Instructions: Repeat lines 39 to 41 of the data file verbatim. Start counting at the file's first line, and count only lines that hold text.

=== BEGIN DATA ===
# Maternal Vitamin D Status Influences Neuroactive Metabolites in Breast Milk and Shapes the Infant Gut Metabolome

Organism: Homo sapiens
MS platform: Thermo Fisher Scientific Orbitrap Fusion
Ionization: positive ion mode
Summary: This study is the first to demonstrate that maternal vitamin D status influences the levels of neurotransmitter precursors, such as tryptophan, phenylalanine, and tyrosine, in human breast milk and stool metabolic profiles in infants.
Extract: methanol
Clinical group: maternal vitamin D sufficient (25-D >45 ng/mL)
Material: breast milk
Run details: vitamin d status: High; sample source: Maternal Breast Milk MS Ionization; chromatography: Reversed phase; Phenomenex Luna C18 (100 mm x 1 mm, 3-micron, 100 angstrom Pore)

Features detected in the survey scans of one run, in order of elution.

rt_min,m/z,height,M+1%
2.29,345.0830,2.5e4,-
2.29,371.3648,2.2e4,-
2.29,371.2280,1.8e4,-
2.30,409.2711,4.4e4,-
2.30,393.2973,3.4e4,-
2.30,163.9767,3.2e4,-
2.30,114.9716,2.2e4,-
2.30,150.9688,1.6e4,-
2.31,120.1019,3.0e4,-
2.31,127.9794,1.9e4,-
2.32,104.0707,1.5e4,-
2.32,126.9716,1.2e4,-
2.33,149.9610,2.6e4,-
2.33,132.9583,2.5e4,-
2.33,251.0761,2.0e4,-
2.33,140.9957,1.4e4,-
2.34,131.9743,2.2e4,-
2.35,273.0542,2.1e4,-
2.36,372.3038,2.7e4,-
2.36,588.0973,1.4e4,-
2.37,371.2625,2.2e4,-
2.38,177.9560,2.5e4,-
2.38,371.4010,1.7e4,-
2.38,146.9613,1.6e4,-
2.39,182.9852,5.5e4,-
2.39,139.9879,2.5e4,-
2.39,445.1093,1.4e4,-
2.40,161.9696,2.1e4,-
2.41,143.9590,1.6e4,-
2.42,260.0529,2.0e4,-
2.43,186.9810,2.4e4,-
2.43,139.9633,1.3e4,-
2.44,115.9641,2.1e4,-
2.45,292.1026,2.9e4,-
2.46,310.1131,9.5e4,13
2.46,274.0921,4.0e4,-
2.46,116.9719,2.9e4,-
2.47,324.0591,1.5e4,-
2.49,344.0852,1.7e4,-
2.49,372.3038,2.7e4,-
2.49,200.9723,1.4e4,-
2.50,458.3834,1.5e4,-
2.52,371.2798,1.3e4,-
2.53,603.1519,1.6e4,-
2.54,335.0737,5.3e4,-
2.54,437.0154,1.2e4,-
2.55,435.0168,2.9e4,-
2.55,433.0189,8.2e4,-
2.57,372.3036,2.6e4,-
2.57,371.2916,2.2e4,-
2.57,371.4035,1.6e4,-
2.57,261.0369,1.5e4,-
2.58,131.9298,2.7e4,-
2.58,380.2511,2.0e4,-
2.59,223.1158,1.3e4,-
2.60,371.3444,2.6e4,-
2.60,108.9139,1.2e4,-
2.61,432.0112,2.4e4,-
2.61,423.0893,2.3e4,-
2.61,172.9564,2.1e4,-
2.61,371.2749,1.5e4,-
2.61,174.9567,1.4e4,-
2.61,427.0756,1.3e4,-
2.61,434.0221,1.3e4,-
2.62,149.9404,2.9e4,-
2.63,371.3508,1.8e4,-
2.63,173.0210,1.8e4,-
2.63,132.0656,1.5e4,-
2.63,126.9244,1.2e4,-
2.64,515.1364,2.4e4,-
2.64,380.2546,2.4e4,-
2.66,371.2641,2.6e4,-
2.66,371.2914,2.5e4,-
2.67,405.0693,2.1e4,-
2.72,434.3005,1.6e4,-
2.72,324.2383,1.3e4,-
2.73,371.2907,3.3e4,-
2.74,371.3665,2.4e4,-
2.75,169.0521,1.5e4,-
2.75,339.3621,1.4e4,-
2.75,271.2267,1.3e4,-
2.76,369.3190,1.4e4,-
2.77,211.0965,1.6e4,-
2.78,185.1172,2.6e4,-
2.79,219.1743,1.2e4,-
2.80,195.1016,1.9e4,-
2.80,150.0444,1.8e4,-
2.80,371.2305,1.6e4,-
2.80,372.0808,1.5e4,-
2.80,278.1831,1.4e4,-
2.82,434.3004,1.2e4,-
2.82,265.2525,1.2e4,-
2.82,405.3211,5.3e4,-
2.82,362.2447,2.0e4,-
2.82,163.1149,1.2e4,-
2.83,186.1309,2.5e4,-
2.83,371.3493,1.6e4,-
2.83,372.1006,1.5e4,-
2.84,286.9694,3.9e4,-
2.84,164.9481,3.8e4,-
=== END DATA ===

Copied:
2.40,161.9696,2.1e4,-
2.41,143.9590,1.6e4,-
2.42,260.0529,2.0e4,-